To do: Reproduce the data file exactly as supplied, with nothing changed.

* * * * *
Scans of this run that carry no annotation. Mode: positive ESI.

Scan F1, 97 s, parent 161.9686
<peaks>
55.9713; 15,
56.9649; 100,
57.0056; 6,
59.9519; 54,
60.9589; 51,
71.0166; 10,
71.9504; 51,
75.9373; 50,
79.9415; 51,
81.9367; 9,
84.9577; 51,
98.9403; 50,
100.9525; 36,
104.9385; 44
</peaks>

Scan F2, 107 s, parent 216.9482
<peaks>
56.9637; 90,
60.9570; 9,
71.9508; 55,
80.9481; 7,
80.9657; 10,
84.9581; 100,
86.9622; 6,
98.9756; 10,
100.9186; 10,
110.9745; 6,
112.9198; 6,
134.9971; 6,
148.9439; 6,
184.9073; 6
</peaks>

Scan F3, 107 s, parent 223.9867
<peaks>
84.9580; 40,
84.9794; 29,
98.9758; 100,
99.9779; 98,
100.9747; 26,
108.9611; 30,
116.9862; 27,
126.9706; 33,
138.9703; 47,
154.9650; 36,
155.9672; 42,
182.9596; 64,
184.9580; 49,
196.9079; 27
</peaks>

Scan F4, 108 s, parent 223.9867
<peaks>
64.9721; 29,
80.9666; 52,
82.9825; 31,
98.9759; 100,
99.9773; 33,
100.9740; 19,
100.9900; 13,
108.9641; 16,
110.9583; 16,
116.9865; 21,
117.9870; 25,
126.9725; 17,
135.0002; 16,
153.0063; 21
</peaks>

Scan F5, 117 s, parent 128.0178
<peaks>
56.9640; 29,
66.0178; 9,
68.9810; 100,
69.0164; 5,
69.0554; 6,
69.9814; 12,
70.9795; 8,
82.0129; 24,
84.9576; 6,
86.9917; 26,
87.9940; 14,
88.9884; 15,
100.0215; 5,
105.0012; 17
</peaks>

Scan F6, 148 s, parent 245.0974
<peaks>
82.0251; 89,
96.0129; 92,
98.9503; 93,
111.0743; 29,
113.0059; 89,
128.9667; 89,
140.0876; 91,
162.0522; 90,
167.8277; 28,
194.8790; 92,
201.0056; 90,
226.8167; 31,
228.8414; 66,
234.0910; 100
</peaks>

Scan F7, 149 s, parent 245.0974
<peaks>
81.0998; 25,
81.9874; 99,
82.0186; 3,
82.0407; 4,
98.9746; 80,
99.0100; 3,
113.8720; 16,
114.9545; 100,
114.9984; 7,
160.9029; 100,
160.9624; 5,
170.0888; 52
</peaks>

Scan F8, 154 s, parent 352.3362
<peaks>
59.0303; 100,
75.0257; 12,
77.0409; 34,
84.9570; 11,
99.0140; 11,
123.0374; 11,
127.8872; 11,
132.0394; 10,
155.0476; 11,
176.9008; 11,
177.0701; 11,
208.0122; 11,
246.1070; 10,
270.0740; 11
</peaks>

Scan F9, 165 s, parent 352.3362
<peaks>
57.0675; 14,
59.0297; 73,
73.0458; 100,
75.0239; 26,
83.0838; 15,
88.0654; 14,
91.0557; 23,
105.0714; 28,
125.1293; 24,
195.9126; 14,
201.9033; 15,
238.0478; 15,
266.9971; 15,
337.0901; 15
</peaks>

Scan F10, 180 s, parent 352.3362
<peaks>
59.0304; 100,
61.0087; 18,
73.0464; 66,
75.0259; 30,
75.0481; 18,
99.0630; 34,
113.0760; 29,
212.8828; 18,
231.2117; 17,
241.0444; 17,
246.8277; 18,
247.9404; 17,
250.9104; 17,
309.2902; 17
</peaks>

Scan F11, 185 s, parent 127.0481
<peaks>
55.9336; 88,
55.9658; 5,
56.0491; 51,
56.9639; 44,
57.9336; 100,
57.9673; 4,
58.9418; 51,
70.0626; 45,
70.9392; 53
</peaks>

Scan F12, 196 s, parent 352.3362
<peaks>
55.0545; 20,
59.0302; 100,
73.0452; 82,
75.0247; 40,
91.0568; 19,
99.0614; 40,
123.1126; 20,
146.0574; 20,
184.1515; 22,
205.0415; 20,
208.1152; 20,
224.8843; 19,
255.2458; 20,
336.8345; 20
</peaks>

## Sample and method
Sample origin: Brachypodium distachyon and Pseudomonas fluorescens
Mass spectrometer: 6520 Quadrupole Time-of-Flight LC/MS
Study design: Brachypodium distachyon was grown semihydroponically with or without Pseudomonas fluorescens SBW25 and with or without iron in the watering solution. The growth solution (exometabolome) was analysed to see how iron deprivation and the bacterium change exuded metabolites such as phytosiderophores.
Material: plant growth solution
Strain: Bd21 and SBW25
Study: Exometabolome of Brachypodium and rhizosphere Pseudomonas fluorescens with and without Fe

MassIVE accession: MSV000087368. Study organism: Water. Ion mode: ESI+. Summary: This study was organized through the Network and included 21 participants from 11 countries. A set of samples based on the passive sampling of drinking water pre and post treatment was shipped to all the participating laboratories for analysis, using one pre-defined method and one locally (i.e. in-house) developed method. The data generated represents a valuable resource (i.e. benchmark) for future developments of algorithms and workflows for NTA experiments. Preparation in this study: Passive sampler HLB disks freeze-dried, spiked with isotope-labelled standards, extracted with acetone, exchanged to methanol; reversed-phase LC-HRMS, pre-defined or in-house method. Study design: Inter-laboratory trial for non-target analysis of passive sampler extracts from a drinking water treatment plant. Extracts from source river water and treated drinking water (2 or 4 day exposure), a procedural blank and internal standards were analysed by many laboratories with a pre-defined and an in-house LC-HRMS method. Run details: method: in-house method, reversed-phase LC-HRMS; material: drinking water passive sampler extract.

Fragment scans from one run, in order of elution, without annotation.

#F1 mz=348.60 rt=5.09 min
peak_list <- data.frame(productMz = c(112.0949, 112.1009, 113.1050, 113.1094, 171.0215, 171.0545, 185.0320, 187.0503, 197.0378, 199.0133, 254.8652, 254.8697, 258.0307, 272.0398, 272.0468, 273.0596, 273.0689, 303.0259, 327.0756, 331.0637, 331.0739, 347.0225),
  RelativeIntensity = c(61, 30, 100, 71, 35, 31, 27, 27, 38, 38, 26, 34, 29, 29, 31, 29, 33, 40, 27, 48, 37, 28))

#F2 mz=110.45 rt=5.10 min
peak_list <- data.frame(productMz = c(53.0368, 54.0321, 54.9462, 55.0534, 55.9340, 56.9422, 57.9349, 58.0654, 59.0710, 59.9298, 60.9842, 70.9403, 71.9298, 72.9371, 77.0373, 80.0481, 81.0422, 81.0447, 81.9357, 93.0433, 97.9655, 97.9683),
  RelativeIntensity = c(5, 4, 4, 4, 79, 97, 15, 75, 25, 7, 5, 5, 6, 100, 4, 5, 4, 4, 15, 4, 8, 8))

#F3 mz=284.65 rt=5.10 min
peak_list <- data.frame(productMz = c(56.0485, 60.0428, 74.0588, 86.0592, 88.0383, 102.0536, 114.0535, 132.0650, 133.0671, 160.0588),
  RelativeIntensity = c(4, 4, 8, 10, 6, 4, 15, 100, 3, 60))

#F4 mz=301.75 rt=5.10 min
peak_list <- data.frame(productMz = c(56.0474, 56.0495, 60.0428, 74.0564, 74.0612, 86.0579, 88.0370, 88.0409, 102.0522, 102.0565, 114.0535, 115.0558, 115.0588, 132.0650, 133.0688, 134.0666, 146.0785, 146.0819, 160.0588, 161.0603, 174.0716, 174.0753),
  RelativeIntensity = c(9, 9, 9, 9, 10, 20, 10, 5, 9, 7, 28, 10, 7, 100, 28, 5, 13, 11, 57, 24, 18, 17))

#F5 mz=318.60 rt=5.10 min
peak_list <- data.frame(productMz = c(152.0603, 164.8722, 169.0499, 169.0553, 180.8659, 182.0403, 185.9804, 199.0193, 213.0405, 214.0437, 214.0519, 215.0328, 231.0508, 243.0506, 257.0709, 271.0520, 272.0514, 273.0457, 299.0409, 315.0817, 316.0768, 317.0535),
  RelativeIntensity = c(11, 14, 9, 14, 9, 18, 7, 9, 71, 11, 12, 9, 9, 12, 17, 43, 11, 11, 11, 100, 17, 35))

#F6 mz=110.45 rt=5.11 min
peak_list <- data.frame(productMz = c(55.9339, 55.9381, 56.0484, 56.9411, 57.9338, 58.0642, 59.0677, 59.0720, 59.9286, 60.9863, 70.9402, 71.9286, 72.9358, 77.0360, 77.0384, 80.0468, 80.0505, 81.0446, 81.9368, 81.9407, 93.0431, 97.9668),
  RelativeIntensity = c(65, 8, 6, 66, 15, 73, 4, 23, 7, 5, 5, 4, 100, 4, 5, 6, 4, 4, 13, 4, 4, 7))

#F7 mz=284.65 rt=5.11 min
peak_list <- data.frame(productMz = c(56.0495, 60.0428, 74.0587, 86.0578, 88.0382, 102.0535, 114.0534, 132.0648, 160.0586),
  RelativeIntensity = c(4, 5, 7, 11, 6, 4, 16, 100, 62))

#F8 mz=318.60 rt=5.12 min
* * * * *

Scans of this run that carry no annotation. Mode: positive ESI.

Scan F1, 97 s, parent 161.9686
<peaks>
55.9713; 15,
56.9649; 100,
57.0056; 6,
59.9519; 54,
60.9589; 51,
71.0166; 10,
71.9504; 51,
75.9373; 50,
79.9415; 51,
81.9367; 9,
84.9577; 51,
98.9403; 50,
100.9525; 36,
104.9385; 44
</peaks>

Scan F2, 107 s, parent 216.9482
<peaks>
56.9637; 90,
60.9570; 9,
71.9508; 55,
80.9481; 7,
80.9657; 10,
84.9581; 100,
86.9622; 6,
98.9756; 10,
100.9186; 10,
110.9745; 6,
112.9198; 6,
134.9971; 6,
148.9439; 6,
184.9073; 6
</peaks>

Scan F3, 107 s, parent 223.9867
<peaks>
84.9580; 40,
84.9794; 29,
98.9758; 100,
99.9779; 98,
100.9747; 26,
108.9611; 30,
116.9862; 27,
126.9706; 33,
138.9703; 47,
154.9650; 36,
155.9672; 42,
182.9596; 64,
184.9580; 49,
196.9079; 27
</peaks>

Scan F4, 108 s, parent 223.9867
<peaks>
64.9721; 29,
80.9666; 52,
82.9825; 31,
98.9759; 100,
99.9773; 33,
100.9740; 19,
100.9900; 13,
108.9641; 16,
110.9583; 16,
116.9865; 21,
117.9870; 25,
126.9725; 17,
135.0002; 16,
153.0063; 21
</peaks>

Scan F5, 117 s, parent 128.0178
<peaks>
56.9640; 29,
66.0178; 9,
68.9810; 100,
69.0164; 5,
69.0554; 6,
69.9814; 12,
70.9795; 8,
82.0129; 24,
84.9576; 6,
86.9917; 26,
87.9940; 14,
88.9884; 15,
100.0215; 5,
105.0012; 17
</peaks>

Scan F6, 148 s, parent 245.0974
<peaks>
82.0251; 89,
96.0129; 92,
98.9503; 93,
111.0743; 29,
113.0059; 89,
128.9667; 89,
140.0876; 91,
162.0522; 90,
167.8277; 28,
194.8790; 92,
201.0056; 90,
226.8167; 31,
228.8414; 66,
234.0910; 100
</peaks>

Scan F7, 149 s, parent 245.0974
<peaks>
81.0998; 25,
81.9874; 99,
82.0186; 3,
82.0407; 4,
98.9746; 80,
99.0100; 3,
113.8720; 16,
114.9545; 100,
114.9984; 7,
160.9029; 100,
160.9624; 5,
170.0888; 52
</peaks>

Scan F8, 154 s, parent 352.3362
<peaks>
59.0303; 100,
75.0257; 12,
77.0409; 34,
84.9570; 11,
99.0140; 11,
123.0374; 11,
127.8872; 11,
132.0394; 10,
155.0476; 11,
176.9008; 11,
177.0701; 11,
208.0122; 11,
246.1070; 10,
270.0740; 11
</peaks>

Scan F9, 165 s, parent 352.3362
<peaks>
57.0675; 14,
59.0297; 73,
73.0458; 100,
75.0239; 26,
83.0838; 15,
88.0654; 14,
91.0557; 23,
105.0714; 28,
125.1293; 24,
195.9126; 14,
201.9033; 15,
238.0478; 15,
266.9971; 15,
337.0901; 15
</peaks>

Scan F10, 180 s, parent 352.3362
<peaks>
59.0304; 100,
61.0087; 18,
73.0464; 66,
75.0259; 30,
75.0481; 18,
99.0630; 34,
113.0760; 29,
212.8828; 18,
231.2117; 17,
241.0444; 17,
246.8277; 18,
247.9404; 17,
250.9104; 17,
309.2902; 17
</peaks>

Scan F11, 185 s, parent 127.0481
<peaks>
55.9336; 88,
55.9658; 5,
56.0491; 51,
56.9639; 44,
57.9336; 100,
57.9673; 4,
58.9418; 51,
70.0626; 45,
70.9392; 53
</peaks>

Scan F12, 196 s, parent 352.3362
<peaks>
55.0545; 20,
59.0302; 100,
73.0452; 82,
75.0247; 40,
91.0568; 19,
99.0614; 40,
123.1126; 20,
146.0574; 20,
184.1515; 22,
205.0415; 20,
208.1152; 20,
224.8843; 19,
255.2458; 20,
336.8345; 20
</peaks>

## Sample and method
Sample origin: Brachypodium distachyon and Pseudomonas fluorescens
Mass spectrometer: 6520 Quadrupole Time-of-Flight LC/MS
Study design: Brachypodium distachyon was grown semihydroponically with or without Pseudomonas fluorescens SBW25 and with or without iron in the watering solution. The growth solution (exometabolome) was analysed to see how iron deprivation and the bacterium change exuded metabolites such as phytosiderophores.
Material: plant growth solution
Strain: Bd21 and SBW25
Study: Exometabolome of Brachypodium and rhizosphere Pseudomonas fluorescens with and without Fe

MassIVE accession: MSV000087368. Study organism: Water. Ion mode: ESI+. Summary: This study was organized through the Network and included 21 participants from 11 countries. A set of samples based on the passive sampling of drinking water pre and post treatment was shipped to all the participating laboratories for analysis, using one pre-defined method and one locally (i.e. in-house) developed method. The data generated represents a valuable resource (i.e. benchmark) for future developments of algorithms and workflows for NTA experiments. Preparation in this study: Passive sampler HLB disks freeze-dried, spiked with isotope-labelled standards, extracted with acetone, exchanged to methanol; reversed-phase LC-HRMS, pre-defined or in-house method. Study design: Inter-laboratory trial for non-target analysis of passive sampler extracts from a drinking water treatment plant. Extracts from source river water and treated drinking water (2 or 4 day exposure), a procedural blank and internal standards were analysed by many laboratories with a pre-defined and an in-house LC-HRMS method. Run details: method: in-house method, reversed-phase LC-HRMS; material: drinking water passive sampler extract.

Fragment scans from one run, in order of elution, without annotation.

#F1 mz=348.60 rt=5.09 min
peak_list <- data.frame(productMz = c(112.0949, 112.1009, 113.1050, 113.1094, 171.0215, 171.0545, 185.0320, 187.0503, 197.0378, 199.0133, 254.8652, 254.8697, 258.0307, 272.0398, 272.0468, 273.0596, 273.0689, 303.0259, 327.0756, 331.0637, 331.0739, 347.0225),
  RelativeIntensity = c(61, 30, 100, 71, 35, 31, 27, 27, 38, 38, 26, 34, 29, 29, 31, 29, 33, 40, 27, 48, 37, 28))

#F2 mz=110.45 rt=5.10 min
peak_list <- data.frame(productMz = c(53.0368, 54.0321, 54.9462, 55.0534, 55.9340, 56.9422, 57.9349, 58.0654, 59.0710, 59.9298, 60.9842, 70.9403, 71.9298, 72.9371, 77.0373, 80.0481, 81.0422, 81.0447, 81.9357, 93.0433, 97.9655, 97.9683),
  RelativeIntensity = c(5, 4, 4, 4, 79, 97, 15, 75, 25, 7, 5, 5, 6, 100, 4, 5, 4, 4, 15, 4, 8, 8))

#F3 mz=284.65 rt=5.10 min
peak_list <- data.frame(productMz = c(56.0485, 60.0428, 74.0588, 86.0592, 88.0383, 102.0536, 114.0535, 132.0650, 133.0671, 160.0588),
  RelativeIntensity = c(4, 4, 8, 10, 6, 4, 15, 100, 3, 60))

#F4 mz=301.75 rt=5.10 min
peak_list <- data.frame(productMz = c(56.0474, 56.0495, 60.0428, 74.0564, 74.0612, 86.0579, 88.0370, 88.0409, 102.0522, 102.0565, 114.0535, 115.0558, 115.0588, 132.0650, 133.0688, 134.0666, 146.0785, 146.0819, 160.0588, 161.0603, 174.0716, 174.0753),
  RelativeIntensity = c(9, 9, 9, 9, 10, 20, 10, 5, 9, 7, 28, 10, 7, 100, 28, 5, 13, 11, 57, 24, 18, 17))

#F5 mz=318.60 rt=5.10 min
peak_list <- data.frame(productMz = c(152.0603, 164.8722, 169.0499, 169.0553, 180.8659, 182.0403, 185.9804, 199.0193, 213.0405, 214.0437, 214.0519, 215.0328, 231.0508, 243.0506, 257.0709, 271.0520, 272.0514, 273.0457, 299.0409, 315.0817, 316.0768, 317.0535),
  RelativeIntensity = c(11, 14, 9, 14, 9, 18, 7, 9, 71, 11, 12, 9, 9, 12, 17, 43, 11, 11, 11, 100, 17, 35))

#F6 mz=110.45 rt=5.11 min
peak_list <- data.frame(productMz = c(55.9339, 55.9381, 56.0484, 56.9411, 57.9338, 58.0642, 59.0677, 59.0720, 59.9286, 60.9863, 70.9402, 71.9286, 72.9358, 77.0360, 77.0384, 80.0468, 80.0505, 81.0446, 81.9368, 81.9407, 93.0431, 97.9668),
  RelativeIntensity = c(65, 8, 6, 66, 15, 73, 4, 23, 7, 5, 5, 4, 100, 4, 5, 6, 4, 4, 13, 4, 4, 7))

#F7 mz=284.65 rt=5.11 min
peak_list <- data.frame(productMz = c(56.0495, 60.0428, 74.0587, 86.0578, 88.0382, 102.0535, 114.0534, 132.0648, 160.0586),
  RelativeIntensity = c(4, 5, 7, 11, 6, 4, 16, 100, 62))

#F8 mz=318.60 rt=5.12 min